Justin Beiber and the graffiti revolution in Bogota scandal is hard to believe for some unsuspecting tourists. Riding a taxi from the airport to downtown Candelaria, one thing is ubiquitous: graffiti. And from what I saw, many are murals, too.
In many countries, people consider graffiti as a public sore eye. That’s why many artists do their thing clandestinely, to dodge arrests by law enforcement officers.
But not Justin Beiber.
Justin Beiber’s influence on Street Art in Colombia
In 2013, after the Canadian sensation’s concert in Bogota, he wanted to leave his mark in the city to honor his dead hamster – through graffiti. Guess what? The police officers escorted him under the bridge at Avenida 26, an area that was off-limits to spray graffiti.
When a group of artists heard this, they remembered their fellow artist, Diego Beccerra, who the police murdered in 2011. The blatant hypocrisy of law enforcement drove the creative community to condemn the special treatment extended to the singer.
With such outrage, the Bogota police changed their stance on street art. They issued a statement describing graffiti as artistic, self, and cultural expression.
Naturally, after hearing the statement, Bogota’s creative community started painting the street walls. They used the statement as a sign to express their emotions through art.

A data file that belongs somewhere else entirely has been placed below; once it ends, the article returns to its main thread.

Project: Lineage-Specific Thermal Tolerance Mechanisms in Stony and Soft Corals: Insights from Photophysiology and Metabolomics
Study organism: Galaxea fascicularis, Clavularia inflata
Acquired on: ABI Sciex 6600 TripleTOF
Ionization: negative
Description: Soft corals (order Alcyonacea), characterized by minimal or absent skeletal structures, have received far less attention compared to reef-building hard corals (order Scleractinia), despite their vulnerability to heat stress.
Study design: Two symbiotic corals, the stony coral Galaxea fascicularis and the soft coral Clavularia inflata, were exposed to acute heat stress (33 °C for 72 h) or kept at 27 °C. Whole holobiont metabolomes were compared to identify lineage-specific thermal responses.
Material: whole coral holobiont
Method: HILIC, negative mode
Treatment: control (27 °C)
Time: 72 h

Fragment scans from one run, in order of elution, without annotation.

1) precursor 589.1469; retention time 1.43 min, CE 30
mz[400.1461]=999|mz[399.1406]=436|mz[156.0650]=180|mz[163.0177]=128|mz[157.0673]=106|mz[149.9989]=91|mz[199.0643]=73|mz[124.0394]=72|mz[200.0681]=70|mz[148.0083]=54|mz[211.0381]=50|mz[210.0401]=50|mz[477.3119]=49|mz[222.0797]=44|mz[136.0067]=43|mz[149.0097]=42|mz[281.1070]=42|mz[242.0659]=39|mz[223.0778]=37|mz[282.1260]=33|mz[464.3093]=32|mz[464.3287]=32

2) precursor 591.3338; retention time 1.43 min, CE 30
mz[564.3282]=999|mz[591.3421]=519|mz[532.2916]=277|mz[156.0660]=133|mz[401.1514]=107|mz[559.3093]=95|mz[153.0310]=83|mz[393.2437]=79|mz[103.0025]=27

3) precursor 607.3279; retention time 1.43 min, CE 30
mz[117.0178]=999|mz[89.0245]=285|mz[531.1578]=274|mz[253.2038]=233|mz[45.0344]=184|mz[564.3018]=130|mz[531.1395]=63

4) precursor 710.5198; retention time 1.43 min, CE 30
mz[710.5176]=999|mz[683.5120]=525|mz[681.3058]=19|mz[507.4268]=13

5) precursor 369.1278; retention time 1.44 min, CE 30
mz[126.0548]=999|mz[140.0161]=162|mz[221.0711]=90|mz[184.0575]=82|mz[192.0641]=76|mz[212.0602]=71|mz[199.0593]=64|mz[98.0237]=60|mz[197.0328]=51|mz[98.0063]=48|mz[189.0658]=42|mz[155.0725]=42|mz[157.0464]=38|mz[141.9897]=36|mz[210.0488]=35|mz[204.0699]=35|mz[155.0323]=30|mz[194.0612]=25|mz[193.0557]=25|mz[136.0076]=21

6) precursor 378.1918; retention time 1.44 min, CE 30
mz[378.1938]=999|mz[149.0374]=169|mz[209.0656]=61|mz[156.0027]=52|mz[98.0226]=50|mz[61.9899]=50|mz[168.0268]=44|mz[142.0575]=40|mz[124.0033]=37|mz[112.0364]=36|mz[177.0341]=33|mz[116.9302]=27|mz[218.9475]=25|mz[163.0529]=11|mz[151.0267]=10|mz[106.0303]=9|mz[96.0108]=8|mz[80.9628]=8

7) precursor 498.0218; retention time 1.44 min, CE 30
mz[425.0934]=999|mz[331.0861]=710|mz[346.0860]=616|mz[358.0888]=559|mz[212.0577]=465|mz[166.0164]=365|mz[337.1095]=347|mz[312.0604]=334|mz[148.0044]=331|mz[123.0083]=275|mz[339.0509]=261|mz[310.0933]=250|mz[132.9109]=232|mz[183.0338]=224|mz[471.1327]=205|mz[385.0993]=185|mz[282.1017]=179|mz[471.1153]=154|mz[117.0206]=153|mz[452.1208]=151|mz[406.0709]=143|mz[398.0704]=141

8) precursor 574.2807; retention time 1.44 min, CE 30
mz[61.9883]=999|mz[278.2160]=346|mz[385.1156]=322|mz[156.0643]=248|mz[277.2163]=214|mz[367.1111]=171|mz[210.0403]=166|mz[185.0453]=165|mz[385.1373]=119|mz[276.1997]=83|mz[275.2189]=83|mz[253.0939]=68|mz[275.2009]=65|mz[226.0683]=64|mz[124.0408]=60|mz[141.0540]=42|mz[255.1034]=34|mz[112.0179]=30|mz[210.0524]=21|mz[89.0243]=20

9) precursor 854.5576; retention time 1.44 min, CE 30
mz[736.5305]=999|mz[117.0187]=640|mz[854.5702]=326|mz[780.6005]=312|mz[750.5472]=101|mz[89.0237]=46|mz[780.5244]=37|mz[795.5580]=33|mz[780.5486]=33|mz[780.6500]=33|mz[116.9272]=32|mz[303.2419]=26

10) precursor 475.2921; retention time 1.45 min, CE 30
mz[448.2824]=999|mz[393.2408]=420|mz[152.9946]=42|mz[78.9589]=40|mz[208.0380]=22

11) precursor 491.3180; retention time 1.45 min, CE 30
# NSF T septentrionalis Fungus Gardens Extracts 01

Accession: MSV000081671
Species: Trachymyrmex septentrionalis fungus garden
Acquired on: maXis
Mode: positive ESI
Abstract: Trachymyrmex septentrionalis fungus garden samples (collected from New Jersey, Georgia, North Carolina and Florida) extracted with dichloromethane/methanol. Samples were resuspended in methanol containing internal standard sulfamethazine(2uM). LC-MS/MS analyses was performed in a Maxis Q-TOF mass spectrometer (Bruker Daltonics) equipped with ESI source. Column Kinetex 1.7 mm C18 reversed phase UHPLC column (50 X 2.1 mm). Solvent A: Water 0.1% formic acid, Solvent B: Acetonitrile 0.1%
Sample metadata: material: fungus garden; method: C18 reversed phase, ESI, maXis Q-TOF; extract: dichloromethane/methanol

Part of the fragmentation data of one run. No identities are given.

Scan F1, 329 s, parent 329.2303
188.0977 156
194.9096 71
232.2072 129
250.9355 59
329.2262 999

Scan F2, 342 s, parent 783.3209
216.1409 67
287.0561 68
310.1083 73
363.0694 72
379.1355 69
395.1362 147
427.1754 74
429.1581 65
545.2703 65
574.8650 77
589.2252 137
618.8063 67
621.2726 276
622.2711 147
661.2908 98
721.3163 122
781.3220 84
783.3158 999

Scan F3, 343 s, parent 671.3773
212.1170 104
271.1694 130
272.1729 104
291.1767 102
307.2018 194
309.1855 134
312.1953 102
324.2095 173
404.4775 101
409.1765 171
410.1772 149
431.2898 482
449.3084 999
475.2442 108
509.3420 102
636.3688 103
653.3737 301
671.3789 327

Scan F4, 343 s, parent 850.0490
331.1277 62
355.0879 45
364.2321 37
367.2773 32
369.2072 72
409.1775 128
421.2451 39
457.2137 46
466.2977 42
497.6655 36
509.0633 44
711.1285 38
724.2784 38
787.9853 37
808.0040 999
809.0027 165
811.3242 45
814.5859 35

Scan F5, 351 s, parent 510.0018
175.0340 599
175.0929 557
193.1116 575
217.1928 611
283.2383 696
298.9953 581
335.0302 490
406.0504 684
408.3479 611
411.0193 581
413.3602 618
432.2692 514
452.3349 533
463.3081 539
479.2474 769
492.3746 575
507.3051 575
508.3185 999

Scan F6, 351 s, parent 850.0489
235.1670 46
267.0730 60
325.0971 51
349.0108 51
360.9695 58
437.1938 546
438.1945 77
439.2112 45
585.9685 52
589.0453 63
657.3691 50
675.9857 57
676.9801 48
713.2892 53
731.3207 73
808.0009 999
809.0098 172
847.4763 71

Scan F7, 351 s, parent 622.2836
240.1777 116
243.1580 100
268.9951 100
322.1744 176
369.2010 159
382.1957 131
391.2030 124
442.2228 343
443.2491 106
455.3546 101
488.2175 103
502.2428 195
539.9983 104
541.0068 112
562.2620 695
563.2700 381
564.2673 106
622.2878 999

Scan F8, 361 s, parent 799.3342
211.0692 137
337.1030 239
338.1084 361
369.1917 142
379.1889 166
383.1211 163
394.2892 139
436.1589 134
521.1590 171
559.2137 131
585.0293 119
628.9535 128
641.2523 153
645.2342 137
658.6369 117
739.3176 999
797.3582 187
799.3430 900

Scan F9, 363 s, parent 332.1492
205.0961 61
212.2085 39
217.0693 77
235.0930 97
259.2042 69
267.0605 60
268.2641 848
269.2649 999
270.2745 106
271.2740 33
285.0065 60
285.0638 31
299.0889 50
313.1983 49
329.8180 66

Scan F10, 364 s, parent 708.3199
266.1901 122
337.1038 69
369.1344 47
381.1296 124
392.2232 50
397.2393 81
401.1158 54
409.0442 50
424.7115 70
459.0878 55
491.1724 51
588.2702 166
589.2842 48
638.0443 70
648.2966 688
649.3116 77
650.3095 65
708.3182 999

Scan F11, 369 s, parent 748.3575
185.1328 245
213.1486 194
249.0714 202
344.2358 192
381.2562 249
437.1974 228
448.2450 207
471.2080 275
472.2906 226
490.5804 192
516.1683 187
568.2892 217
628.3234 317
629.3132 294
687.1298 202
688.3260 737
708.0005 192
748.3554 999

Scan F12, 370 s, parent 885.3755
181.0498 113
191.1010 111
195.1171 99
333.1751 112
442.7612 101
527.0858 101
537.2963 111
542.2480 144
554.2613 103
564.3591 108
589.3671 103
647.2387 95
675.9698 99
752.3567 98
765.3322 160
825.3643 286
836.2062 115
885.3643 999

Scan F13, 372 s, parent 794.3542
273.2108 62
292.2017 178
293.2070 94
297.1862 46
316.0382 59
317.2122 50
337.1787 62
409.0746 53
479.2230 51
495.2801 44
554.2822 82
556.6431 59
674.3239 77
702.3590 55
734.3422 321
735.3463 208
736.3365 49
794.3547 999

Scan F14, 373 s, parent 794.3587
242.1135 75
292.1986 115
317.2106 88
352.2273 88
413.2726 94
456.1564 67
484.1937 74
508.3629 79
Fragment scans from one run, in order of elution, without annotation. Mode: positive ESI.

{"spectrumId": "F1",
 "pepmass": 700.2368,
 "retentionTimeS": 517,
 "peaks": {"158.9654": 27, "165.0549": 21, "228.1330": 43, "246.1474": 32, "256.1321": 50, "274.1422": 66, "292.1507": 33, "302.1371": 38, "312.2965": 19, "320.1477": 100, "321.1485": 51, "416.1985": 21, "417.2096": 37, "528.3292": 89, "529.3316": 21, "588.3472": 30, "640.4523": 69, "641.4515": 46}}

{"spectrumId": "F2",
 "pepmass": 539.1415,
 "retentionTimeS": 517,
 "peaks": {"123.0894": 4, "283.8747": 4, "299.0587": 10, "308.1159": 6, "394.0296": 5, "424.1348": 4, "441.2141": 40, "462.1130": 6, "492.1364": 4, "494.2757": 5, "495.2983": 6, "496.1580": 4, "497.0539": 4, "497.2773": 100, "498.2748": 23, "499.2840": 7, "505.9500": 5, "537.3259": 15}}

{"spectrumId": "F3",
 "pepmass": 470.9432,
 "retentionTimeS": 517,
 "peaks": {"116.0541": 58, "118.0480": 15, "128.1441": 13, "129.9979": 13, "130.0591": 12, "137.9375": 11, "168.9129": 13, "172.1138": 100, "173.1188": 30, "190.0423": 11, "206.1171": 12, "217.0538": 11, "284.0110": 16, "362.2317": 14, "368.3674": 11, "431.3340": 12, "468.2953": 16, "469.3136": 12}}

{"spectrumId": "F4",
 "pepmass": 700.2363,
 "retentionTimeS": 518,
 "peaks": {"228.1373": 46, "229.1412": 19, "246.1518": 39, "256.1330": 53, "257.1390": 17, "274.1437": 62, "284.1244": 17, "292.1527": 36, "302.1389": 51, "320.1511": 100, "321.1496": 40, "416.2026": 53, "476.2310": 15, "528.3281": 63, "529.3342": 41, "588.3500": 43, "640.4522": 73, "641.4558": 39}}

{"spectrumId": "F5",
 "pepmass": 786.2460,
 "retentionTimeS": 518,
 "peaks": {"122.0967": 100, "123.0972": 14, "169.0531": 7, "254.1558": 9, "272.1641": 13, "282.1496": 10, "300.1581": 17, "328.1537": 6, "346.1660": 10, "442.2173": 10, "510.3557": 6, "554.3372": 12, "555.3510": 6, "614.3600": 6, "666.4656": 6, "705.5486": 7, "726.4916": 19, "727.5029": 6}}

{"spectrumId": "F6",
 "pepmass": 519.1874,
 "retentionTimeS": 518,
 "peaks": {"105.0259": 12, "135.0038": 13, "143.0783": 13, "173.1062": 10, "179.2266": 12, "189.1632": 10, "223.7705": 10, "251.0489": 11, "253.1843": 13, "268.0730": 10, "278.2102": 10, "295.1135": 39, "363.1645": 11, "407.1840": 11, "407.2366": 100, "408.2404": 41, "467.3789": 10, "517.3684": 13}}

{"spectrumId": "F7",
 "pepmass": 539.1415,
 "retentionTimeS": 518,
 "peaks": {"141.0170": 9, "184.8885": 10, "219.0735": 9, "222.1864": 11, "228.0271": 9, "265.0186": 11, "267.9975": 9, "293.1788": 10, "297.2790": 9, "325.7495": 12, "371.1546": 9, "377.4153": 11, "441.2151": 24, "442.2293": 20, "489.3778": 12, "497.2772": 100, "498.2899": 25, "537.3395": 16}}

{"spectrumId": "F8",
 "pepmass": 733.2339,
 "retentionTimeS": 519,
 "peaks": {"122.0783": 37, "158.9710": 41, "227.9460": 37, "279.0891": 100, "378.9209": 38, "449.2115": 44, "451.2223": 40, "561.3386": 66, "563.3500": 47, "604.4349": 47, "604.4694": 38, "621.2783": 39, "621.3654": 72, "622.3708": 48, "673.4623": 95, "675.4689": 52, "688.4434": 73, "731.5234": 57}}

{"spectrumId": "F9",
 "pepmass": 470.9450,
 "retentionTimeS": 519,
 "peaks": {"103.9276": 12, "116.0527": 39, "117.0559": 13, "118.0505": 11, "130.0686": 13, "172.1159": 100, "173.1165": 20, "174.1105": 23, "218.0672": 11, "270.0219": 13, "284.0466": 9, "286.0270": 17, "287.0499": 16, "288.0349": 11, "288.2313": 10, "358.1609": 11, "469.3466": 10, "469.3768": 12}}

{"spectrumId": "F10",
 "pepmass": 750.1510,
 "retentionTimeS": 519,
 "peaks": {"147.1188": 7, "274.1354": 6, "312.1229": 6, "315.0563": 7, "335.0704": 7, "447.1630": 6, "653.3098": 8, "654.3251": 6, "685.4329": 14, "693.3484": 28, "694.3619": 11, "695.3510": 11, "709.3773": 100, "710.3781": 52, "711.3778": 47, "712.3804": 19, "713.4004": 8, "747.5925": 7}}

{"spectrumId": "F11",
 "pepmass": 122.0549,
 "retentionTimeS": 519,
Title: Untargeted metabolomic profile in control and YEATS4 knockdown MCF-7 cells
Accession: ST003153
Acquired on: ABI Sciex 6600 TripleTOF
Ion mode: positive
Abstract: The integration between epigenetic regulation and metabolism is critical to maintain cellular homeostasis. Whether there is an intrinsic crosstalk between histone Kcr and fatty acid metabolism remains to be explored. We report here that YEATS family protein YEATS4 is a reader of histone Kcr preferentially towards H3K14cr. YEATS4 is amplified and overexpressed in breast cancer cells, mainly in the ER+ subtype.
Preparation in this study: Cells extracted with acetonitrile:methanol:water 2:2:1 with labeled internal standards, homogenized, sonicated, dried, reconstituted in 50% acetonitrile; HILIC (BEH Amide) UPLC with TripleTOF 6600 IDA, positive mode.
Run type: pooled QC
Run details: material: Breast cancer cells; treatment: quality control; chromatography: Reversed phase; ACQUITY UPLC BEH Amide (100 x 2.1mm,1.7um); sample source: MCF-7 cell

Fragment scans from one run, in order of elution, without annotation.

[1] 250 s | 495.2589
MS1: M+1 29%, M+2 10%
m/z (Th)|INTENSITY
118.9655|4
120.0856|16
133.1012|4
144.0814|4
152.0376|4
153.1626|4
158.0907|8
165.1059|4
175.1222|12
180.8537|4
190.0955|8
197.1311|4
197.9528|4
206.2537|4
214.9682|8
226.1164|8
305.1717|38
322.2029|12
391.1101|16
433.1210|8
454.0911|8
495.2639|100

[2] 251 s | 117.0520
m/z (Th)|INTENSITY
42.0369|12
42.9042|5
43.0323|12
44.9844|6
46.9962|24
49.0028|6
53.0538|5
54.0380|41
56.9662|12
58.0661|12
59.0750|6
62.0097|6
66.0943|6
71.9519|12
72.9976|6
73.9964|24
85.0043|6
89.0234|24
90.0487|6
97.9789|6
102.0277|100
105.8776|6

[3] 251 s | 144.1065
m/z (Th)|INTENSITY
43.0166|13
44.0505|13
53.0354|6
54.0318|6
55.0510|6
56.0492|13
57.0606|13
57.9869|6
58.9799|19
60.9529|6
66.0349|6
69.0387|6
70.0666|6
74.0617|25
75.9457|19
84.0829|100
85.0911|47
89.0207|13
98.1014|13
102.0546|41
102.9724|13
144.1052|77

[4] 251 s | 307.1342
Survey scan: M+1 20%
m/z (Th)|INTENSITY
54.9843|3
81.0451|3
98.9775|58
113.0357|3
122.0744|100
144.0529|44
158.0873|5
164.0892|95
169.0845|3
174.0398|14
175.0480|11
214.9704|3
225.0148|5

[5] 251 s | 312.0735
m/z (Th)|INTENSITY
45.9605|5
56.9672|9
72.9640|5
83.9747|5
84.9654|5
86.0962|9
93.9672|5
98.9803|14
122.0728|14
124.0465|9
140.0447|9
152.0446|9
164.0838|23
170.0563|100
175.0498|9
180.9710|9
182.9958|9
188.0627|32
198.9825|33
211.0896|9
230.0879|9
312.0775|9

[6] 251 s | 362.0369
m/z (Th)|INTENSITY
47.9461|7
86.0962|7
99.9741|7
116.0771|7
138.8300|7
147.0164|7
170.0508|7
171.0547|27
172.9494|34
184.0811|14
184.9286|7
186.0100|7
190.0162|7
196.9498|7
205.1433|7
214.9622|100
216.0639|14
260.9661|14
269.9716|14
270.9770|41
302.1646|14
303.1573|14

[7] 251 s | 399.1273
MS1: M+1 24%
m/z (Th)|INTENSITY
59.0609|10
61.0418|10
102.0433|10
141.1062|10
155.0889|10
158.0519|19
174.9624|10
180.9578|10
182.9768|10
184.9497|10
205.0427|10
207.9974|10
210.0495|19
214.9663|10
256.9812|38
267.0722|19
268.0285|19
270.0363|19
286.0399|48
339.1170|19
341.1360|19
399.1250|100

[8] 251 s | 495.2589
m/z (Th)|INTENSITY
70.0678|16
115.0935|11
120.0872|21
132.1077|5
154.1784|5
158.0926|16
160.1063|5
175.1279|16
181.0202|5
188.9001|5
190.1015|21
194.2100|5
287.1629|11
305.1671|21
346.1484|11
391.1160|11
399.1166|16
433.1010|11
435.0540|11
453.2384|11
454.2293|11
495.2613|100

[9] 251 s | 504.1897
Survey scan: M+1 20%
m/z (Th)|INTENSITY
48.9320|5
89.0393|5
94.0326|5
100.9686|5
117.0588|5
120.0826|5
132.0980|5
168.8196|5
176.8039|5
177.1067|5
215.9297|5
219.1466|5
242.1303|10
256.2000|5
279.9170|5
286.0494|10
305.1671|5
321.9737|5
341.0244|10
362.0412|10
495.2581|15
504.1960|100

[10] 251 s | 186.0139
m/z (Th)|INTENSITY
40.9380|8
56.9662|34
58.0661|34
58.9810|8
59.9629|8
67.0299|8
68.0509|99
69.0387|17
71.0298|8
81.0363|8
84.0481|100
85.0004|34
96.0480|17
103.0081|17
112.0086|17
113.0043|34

For these urban artists, there will be no more arrests, jail time, and police beatings.
The backlash to Beiber’s escorted “night out” scandal in Bogota reverberated throughout the country. It paved other artists in Colombia to openly express their feelings through street art.
Today, graffiti is everywhere in the country, not just in Bogota. Walking around Candelaria, the used-to-be-empty walls are now showing a kaleidoscope of colors with various intentions and messages.
The only places, nowadays, that are off-limits to the street artists are the public buildings, monuments, and other defined surfaces.
It is good to note that the city is now hiring artists to create murals in the city’s public spaces. These wonderful murals reflect cultural, social, individual, and political messages.
However you view graffiti – as an art or an eye sore – let’s not deny the part of how these streets arts enrich our city, shaped our opinions on cultural and political matters, and how they can be a catalyst for change.
Graffiti Tour in Bogota
If you love graffiti or street art, there are some tours you can join around the city. However, as our tour guide said, “Don’t go beyond La Candelaria.” He always emphasised safety while we were walking around, even in broad daylight. The photos you saw above are only on the streets of La Candelaria. If only I had time, I would have taken the tour to El Paraiso Favela or the Urban Art/Graffiti Tour.